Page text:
Introduction

On Zen Frogs and Creating Happiness

On Zen Frogs and Creating Happiness

It’s 10 minutes to five o’clock on a sunny, beautiful afternoon in May. Just a couple of moments ago, I was sitting in the chapel at Hart House, immersed in a mindful meditation workshop hosted by Cheryl Champagne from Health and Wellness at U of T. I feel calm, happy and, well, a bit surprised.  Who knew that 20 minutes of breathing could transform me from frazzled to zen? I guess I forgot how amazing meditation really is.

In the spirit of wellness and renewal (part two!), today’s post will be all about workshops, events, and resources on campus that can help you keep positive in this journey called Life.

 

 

Dare to Self-Care?

It took me years to figure out that in order to be at my best, I had to care for myself as much as I cared for other people. So I was pretty delighted to discover that U of T’s very own Health and Wellness Centre offers a workshop called Dare to Self-Care. Hosted by Jill Cressy, the workshop explores a variety of self-care practices, including stress management strategies, mind-body techniques, and 10 keys to happier living. Jill usually asks the following questions in her session:

What do you care about?

What are your values related to health and wellness?

How can you best support Happiness in your daily life?

Try your hand at them! I sat down and attempted to, but as usual, when I try to answer questions, I come up with a bunch of them instead: What does it mean to be mindful?  How can we go about creating Happiness?

My quest led me to Sutha Sathananthan, a Masters candidate in the Department of Electrical and Computer Engineering at U of T. Sutha took a Cognitive and Psychological Foundations of Effective Leadership class last fall, and became hooked on the concept of ‘happiness’. The outcome? Sutha founded Engineering Happiness, U of T’s first on-campus Happiness Initiative.

Sutha, founder of Engineering Happiness at U of T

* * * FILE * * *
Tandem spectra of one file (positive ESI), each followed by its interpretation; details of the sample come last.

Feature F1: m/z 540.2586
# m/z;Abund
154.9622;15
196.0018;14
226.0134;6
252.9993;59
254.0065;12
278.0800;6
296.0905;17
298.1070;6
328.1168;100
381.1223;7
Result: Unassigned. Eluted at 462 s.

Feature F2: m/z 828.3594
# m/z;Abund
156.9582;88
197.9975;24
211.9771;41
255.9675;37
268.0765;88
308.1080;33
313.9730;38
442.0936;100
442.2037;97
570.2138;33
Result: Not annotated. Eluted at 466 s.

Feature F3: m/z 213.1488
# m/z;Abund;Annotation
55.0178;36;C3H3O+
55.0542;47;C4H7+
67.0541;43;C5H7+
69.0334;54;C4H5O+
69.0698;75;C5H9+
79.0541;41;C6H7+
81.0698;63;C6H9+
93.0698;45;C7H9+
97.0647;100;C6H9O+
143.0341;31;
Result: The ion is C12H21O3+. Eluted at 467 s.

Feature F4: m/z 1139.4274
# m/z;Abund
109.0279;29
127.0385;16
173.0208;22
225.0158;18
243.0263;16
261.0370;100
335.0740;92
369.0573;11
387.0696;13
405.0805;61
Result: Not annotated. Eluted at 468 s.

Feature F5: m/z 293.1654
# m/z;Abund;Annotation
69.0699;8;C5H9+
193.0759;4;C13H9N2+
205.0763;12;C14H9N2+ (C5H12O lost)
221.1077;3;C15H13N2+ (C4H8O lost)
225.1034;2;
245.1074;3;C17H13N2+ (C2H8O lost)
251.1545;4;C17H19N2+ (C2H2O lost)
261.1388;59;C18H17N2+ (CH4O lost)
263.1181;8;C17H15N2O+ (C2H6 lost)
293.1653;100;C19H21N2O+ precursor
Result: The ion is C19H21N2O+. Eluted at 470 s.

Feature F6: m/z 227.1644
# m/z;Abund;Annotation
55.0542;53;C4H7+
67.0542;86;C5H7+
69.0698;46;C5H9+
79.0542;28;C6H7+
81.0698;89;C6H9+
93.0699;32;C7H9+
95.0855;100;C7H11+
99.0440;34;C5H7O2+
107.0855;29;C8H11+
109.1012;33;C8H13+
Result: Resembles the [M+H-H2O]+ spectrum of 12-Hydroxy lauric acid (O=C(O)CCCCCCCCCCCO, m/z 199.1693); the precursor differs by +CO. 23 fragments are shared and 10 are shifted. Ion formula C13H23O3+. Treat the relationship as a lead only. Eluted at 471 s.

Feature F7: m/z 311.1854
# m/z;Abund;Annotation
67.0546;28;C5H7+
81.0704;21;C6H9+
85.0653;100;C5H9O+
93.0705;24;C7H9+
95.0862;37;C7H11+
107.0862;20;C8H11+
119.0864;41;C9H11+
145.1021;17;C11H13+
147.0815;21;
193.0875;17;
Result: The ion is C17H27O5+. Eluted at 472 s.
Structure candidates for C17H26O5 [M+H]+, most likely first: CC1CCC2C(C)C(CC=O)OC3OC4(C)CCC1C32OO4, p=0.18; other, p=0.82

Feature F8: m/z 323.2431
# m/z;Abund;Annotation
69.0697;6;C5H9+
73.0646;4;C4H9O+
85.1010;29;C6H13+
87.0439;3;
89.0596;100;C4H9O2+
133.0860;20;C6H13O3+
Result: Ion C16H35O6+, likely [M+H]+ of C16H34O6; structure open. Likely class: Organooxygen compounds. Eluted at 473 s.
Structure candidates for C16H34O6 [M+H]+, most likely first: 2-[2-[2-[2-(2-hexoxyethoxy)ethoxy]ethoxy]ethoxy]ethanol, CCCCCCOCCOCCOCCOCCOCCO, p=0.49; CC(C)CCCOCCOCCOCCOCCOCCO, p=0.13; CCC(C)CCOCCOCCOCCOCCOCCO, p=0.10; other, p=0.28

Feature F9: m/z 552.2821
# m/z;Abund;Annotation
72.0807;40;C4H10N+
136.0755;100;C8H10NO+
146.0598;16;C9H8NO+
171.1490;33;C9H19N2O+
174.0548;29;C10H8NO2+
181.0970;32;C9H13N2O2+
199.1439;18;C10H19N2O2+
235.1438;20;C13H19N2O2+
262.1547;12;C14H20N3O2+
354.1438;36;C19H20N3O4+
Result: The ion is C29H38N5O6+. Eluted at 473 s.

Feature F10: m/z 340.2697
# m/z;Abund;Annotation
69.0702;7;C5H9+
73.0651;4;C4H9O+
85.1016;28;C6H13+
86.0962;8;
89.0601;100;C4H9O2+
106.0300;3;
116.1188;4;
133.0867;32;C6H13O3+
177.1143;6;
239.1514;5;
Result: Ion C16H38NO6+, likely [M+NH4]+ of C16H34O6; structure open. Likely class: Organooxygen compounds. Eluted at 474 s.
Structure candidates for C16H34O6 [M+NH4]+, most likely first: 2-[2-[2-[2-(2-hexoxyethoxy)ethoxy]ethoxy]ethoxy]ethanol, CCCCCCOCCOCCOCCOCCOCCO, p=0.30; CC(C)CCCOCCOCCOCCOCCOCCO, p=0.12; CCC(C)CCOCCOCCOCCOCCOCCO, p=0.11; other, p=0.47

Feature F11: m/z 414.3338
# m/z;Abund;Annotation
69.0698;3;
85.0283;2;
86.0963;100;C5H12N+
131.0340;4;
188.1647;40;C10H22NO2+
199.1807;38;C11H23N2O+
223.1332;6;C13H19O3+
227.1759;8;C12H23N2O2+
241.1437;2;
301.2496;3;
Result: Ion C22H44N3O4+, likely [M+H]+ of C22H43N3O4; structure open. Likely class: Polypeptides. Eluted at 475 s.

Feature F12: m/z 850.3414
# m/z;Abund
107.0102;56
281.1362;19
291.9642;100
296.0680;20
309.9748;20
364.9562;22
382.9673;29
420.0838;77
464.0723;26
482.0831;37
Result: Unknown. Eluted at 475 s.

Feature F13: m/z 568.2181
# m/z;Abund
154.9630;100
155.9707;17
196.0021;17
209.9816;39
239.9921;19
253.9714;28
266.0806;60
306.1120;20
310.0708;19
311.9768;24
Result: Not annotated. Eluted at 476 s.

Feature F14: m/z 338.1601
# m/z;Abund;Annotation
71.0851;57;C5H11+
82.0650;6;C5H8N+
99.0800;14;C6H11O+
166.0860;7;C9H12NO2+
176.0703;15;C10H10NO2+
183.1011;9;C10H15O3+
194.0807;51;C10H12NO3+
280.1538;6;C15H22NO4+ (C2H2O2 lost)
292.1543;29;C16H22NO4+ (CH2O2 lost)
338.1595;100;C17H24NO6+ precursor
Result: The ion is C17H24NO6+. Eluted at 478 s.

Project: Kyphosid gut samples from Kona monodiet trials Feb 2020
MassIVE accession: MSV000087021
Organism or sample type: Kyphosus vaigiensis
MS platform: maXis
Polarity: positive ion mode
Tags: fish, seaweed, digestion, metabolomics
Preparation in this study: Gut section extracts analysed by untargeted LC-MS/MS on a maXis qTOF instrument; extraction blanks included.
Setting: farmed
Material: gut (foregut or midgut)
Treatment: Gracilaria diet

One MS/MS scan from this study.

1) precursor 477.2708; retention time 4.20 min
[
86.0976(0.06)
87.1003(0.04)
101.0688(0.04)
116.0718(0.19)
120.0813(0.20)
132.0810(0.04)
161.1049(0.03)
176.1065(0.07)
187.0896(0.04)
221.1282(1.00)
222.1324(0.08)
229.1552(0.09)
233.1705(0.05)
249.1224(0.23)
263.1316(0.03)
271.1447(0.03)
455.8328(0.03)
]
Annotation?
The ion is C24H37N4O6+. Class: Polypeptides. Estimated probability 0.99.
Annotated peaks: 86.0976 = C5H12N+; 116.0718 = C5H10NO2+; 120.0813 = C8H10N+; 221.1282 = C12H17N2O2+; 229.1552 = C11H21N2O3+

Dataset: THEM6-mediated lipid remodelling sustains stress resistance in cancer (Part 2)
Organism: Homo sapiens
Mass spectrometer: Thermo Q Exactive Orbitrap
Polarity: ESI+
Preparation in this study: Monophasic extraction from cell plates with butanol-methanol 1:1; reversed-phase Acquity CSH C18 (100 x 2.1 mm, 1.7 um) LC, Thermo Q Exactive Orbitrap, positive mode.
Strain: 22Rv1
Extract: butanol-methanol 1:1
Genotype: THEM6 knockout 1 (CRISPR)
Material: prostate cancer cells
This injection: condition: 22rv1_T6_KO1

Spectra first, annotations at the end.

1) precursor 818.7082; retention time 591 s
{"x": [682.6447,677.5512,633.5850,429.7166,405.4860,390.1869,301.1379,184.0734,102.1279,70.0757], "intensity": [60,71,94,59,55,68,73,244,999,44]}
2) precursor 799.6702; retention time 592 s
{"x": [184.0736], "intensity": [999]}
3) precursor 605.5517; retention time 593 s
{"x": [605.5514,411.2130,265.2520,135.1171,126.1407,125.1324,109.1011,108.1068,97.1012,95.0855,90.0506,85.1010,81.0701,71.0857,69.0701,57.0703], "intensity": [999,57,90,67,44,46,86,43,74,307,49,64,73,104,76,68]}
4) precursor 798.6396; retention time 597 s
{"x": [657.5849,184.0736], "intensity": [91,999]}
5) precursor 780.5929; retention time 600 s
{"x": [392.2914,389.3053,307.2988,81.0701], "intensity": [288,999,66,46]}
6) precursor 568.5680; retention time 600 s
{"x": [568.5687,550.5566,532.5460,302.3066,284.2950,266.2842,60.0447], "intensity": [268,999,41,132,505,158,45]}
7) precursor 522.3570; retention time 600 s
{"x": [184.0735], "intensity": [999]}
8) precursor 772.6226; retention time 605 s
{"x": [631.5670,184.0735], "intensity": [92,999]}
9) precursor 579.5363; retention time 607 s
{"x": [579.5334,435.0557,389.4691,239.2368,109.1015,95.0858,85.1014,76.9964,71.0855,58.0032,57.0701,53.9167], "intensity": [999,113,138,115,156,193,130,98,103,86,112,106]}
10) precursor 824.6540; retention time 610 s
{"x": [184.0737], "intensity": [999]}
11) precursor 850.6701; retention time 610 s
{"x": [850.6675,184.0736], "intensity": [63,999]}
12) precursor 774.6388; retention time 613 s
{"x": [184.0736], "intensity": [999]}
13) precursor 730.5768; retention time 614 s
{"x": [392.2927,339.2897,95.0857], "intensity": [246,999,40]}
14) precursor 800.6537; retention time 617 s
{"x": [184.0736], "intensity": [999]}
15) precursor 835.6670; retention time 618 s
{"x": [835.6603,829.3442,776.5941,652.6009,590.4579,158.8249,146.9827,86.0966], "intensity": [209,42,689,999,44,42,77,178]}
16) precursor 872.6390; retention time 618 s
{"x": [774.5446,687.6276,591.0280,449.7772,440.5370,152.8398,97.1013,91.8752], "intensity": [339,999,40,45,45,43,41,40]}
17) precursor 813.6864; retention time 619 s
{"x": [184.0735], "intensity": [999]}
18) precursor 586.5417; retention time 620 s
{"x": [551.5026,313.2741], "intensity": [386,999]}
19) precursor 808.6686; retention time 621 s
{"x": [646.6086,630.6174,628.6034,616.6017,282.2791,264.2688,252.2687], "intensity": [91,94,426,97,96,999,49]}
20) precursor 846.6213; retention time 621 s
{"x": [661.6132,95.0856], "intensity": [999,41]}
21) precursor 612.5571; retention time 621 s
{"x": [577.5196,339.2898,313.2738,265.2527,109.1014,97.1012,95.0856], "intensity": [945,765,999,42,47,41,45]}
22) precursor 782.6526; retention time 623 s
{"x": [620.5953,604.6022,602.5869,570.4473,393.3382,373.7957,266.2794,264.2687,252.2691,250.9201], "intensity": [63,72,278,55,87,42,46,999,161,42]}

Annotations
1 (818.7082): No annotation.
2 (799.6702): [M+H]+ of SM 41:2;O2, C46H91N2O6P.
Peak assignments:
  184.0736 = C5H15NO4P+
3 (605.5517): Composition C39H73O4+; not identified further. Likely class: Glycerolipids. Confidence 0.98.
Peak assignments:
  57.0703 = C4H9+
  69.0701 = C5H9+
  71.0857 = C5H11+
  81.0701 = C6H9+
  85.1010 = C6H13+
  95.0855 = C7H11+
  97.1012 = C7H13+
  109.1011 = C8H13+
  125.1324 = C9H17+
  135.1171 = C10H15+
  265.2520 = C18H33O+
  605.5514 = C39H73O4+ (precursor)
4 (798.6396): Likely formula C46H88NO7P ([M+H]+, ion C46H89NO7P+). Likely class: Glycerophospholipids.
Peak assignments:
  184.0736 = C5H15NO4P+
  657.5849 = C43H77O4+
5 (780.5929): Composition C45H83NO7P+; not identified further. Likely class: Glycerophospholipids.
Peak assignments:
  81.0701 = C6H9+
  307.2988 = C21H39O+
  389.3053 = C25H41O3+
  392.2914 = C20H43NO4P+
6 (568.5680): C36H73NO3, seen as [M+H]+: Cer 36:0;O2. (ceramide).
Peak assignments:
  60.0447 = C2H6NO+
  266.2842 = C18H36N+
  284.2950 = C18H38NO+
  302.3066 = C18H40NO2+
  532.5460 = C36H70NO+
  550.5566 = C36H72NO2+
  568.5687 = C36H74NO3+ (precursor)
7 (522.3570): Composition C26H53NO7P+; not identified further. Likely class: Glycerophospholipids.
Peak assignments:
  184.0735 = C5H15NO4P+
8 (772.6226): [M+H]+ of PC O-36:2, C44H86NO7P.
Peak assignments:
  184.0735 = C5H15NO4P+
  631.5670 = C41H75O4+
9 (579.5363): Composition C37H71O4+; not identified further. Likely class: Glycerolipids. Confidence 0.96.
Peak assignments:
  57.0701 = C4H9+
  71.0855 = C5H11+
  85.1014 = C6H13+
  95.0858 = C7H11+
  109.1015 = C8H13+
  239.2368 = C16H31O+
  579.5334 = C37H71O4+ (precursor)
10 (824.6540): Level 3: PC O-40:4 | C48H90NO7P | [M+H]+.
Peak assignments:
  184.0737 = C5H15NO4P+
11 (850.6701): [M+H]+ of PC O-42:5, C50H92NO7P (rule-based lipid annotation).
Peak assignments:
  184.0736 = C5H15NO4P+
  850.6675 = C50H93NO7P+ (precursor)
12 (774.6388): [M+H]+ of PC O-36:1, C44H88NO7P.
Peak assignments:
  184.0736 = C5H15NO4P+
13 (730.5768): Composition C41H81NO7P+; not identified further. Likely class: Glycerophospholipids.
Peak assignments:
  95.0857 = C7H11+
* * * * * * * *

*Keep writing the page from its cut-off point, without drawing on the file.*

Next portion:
“I started researching a lot about happiness, and I learned that there is a lot of negativity out there” says Sutha. According to her, people don’t start by thinking ‘well, what really makes me happy?’ Instead, they try to find ‘happiness’ when they are faced with depression, anxiety, and other mental health or emotional challenges. Engineering Happiness is all about providing the space and the tools for others to create awareness about the things that bring them balance, contentment, and joy.

Engineering Happiness draws its ethos from the field of Positive Psychology, which seeks to make normal life more fulfilling. Think fostering joy, creativity, and authentic happiness as ultimate goals.

U of T’s Health and Wellness also offers some amazing workshops that explore similar themes. In fact, there is just so much to be explored in the realm of wellness right on campus. Did you know that U of T actually has a Happiness Webinar Series? It’s true!

Not only that, the Multi-Faith Centre is currently offering a class on Mindful Meditation every Wednesday afternoon. Later this summer, you can even participate in a Happiness Challenge, brought to you by Engineering Happiness. You’ll be able to go out in the world an document whatever makes you happy using any medium, then submit your creation for a prize.

My foray into meditation, happiness and self-care kicked off Mental Health Awareness week. Did I get the answers to my questions? Nah…but I did learn a few meditation techniques, and learn a bit more about Happiness. Am I happy? Yes, I can safely say so.

Check out Jill Cressy’s Dare to Self-Care workshop on May 10 from 10-11 am at Charles St. Residence. Engineering Happiness is also hosting a free Laughter Yoga session on Wednesday, May 8th from 7-8 pm at Hart House, 2nd floor Debate Room.

Come out and flourish!

-Aziza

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